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:iconstella22:
Stella22 Featured By Owner Oct 31, 2010
YAY! Thankyou :) I'm doing this EXACT thing for my NCEA exam and you might have just saved my life a tiny little bit. Thummmbbbsss up.
Reply
:iconblitzgun:
blitzgun Featured By Owner Dec 14, 2009
Error: Only humans have 46 chromosomes.

Pretty pathetic that you were 13 when you learned this, and I'm 18 and just learning it now.

YAY, CANADA AND THE US ARE BEHIND EVERYBODY BUT 3rd WORLD COUNTRIES!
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:iconshikamarugirl7:
Shikamarugirl7 Featured By Owner Jan 6, 2008
you know, I was thinking about writing about my biology homework in which I'm supposed to explain meiosis and mitosis
I didn't go into it that much but meiosis is what confused me, hence me looking up meiosis for dummies
still, I couldn't understand my book
it's retarded
I'll take a better look at this see if it helps
Reply
:iconcalenure:
calenure Featured By Owner Nov 12, 2005
Oy, "fases" is spelled with a "ph" in English mister.
Another good job:)
While Legend is right, there's parts definitely missing, and it would be nice to include the stages.. your basic explanation is good. As long as you understand it, is all that matters.

Can I bother you and your readers with another boring fact about Meiosis? :) Actually its quite fantastic and has nothing to do with Meiosis.. well sort of!

It has been our belief that ... Men undergo Meiosis throughout life.... constantly producing sperm. This we know. It has also been our belief that ... Women undergo Meiosis only while she is in the womb forming as an embryo. As her body forms, so do her egg cells so that when she is born, that's her only stash. Hence, given a few million eggs, they die, never mature, you menstruate, you have children, and when you're old you "run out" thus, menopause. WELL.. we were wrong!!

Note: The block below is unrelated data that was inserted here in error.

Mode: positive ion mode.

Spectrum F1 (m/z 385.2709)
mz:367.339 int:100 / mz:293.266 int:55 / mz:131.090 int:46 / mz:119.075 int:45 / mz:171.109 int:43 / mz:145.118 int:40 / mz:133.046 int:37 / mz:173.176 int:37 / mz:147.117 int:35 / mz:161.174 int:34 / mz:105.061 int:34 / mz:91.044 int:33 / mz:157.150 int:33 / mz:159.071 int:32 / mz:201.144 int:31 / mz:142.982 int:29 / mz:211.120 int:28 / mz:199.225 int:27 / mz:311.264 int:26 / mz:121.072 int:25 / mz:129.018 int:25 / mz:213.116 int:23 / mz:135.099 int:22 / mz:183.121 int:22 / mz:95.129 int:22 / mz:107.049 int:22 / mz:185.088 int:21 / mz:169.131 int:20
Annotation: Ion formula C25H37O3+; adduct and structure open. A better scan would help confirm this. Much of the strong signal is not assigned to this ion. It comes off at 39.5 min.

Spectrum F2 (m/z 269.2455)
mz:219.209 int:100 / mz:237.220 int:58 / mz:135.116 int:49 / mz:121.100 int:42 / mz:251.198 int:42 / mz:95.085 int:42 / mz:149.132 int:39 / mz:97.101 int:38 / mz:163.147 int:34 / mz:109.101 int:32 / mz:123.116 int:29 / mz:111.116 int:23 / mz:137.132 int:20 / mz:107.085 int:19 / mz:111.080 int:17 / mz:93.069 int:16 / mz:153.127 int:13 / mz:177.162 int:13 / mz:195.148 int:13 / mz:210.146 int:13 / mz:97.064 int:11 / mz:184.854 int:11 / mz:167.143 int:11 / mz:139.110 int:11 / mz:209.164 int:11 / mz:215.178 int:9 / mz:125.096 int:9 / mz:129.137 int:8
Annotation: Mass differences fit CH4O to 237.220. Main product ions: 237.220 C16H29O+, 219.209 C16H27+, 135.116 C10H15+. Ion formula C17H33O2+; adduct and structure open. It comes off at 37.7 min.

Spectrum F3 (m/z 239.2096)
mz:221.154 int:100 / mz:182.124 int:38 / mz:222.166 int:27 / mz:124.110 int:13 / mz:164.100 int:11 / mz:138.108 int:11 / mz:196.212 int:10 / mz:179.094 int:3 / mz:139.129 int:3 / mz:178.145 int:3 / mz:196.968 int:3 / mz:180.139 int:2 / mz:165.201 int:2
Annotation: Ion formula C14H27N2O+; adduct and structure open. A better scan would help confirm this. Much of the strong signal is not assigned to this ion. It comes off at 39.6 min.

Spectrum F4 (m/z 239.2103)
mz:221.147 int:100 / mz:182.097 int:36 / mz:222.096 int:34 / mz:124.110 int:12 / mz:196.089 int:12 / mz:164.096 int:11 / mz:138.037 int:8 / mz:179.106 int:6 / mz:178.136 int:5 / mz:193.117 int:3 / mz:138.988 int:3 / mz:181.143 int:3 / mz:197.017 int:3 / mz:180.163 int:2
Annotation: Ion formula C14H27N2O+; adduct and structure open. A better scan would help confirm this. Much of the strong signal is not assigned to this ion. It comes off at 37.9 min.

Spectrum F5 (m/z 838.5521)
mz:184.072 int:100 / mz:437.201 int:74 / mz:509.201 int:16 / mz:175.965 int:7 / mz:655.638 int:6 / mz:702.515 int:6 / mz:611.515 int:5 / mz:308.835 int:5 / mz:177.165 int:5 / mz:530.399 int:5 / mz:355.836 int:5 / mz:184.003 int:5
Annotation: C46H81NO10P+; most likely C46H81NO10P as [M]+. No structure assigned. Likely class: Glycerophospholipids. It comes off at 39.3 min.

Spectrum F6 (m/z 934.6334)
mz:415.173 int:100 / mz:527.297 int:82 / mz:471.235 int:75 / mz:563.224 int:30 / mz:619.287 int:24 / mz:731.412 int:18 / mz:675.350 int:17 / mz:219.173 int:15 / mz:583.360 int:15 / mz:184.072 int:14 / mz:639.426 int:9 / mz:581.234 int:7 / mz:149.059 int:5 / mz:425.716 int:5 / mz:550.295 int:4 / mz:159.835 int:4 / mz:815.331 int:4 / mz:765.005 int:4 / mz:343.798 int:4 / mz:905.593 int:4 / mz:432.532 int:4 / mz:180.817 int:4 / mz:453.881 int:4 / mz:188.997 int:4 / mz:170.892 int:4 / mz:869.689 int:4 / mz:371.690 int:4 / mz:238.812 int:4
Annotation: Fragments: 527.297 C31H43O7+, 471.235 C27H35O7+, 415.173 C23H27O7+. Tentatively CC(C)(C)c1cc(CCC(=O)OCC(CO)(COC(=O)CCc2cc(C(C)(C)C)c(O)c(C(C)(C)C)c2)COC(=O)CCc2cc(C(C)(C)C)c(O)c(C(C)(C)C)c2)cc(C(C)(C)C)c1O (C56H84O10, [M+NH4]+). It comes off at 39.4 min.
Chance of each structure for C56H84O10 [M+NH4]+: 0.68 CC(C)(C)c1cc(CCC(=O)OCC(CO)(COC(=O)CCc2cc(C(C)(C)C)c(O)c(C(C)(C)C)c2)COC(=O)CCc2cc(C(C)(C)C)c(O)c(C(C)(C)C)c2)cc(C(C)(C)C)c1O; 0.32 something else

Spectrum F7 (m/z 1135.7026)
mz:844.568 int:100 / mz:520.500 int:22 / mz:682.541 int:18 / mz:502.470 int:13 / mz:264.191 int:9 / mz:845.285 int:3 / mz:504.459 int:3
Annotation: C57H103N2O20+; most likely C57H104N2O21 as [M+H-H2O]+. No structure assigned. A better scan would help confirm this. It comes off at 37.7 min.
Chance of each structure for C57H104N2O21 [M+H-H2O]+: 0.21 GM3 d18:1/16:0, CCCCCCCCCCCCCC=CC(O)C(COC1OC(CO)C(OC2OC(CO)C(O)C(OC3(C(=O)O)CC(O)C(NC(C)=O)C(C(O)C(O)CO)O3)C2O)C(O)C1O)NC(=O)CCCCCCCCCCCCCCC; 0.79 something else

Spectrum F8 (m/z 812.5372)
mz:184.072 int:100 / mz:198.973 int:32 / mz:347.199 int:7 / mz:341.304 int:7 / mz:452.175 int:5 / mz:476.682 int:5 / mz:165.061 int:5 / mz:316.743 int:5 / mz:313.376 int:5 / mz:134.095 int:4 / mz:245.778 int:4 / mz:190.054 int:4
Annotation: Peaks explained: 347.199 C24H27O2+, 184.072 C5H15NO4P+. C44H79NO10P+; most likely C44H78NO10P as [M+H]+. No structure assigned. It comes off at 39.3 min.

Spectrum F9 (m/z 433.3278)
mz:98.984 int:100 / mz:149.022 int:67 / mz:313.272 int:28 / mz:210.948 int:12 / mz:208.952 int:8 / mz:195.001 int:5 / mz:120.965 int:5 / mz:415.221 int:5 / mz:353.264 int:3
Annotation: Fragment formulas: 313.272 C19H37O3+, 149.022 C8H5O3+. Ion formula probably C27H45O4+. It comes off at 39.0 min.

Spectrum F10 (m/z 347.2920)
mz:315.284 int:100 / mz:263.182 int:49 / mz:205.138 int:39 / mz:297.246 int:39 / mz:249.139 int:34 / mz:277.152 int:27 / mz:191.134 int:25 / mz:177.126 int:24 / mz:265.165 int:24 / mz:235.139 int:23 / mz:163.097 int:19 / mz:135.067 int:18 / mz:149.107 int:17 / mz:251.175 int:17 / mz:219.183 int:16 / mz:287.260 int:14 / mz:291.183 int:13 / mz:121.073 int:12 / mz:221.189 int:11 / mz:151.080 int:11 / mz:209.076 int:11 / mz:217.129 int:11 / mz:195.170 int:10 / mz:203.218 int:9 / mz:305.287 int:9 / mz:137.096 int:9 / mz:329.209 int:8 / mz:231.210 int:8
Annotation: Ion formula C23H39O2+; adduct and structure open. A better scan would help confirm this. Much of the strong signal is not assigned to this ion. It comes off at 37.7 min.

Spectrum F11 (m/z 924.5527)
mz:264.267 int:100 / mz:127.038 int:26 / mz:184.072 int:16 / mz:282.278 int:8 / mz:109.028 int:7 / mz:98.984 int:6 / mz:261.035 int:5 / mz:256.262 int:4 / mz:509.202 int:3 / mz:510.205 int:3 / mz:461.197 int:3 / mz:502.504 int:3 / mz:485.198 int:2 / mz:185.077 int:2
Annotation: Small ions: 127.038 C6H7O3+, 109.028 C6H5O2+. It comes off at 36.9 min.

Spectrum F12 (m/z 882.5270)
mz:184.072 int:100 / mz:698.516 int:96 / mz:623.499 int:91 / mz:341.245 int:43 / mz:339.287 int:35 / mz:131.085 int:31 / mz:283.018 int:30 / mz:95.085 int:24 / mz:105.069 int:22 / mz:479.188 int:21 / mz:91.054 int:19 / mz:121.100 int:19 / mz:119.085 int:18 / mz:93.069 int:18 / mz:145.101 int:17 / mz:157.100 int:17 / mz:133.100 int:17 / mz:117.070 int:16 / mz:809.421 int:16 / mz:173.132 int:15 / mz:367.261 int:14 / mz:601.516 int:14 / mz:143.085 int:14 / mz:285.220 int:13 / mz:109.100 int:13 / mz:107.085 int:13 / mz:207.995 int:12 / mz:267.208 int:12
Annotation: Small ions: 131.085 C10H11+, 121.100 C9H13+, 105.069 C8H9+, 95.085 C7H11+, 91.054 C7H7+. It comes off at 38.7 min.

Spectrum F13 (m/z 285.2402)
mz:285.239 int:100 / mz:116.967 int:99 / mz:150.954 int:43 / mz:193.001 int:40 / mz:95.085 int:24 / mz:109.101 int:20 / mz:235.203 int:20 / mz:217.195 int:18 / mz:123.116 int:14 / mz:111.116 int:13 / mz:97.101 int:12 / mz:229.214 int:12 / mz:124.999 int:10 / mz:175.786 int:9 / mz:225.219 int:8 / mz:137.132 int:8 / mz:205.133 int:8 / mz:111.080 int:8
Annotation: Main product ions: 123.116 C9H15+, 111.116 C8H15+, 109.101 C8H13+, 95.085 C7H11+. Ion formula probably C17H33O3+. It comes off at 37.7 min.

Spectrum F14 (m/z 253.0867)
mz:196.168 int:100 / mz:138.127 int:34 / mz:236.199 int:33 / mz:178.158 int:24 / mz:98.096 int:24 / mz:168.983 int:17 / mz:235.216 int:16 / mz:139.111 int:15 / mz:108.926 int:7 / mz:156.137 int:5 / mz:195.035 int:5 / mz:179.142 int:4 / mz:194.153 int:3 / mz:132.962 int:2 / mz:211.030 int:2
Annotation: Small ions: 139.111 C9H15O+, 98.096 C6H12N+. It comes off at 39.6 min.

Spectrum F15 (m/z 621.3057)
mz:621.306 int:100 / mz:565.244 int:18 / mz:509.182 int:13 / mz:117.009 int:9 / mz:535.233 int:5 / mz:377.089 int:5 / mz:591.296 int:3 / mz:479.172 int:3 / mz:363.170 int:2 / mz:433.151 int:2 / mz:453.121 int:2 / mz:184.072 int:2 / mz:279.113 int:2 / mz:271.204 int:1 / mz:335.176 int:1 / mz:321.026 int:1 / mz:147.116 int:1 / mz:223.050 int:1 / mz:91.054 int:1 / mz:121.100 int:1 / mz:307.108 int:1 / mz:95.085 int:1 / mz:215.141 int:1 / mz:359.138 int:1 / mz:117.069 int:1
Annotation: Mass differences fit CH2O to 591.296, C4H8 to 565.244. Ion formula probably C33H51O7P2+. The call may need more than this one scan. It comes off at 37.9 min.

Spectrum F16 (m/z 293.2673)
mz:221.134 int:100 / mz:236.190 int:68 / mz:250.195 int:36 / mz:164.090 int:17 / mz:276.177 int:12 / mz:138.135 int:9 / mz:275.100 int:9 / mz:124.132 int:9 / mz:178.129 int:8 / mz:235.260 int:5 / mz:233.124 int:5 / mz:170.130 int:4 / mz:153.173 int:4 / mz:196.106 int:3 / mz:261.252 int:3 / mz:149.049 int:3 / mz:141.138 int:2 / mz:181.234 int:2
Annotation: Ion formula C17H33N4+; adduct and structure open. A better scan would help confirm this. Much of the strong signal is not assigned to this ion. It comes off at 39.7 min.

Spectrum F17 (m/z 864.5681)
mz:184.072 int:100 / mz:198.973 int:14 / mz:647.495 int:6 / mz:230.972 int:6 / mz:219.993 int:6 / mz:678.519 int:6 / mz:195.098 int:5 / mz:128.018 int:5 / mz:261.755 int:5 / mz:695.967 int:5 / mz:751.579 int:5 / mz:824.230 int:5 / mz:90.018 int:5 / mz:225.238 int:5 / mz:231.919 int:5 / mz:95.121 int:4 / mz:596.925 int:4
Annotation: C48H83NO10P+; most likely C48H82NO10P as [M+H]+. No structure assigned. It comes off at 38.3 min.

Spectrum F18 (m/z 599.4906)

In a recent study, scientists were actually trying to answer some questions about sperm. HOWEVER, it required some study on female mice first. What they found was...... the numbers didn't add up. And the male doctors from 50-70 years ago had it wrong. They proved women continue to make new eggs just like men continue to make new sperm. Menopause is the stop of that process, NOT the running out of eggs. This is so revolutionary -- several scientists are racing to recreate this process to make it the new line of thinking and to help those women who develop cancer at a young age. Due to chemotherapy and radiation, up until now... they've been told they could no longer have children due to it mutating and destroying the eggs as a side effect. Now they know, they can temporarily remove the cells, have the female survive cancer, replace them and she can have children again.

Science rocks.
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:iconshikamarugirl7:
Shikamarugirl7 Featured By Owner Jan 6, 2008
this won't help mje on my homework but this was very interesting
I won't ask for specifics because then I probably wouldn't understand
Reply
:iconlaceduplolita:
laceduplolita Featured By Owner Nov 12, 2005
Boring? Bollocks. :clap: Another bunch of interesting information!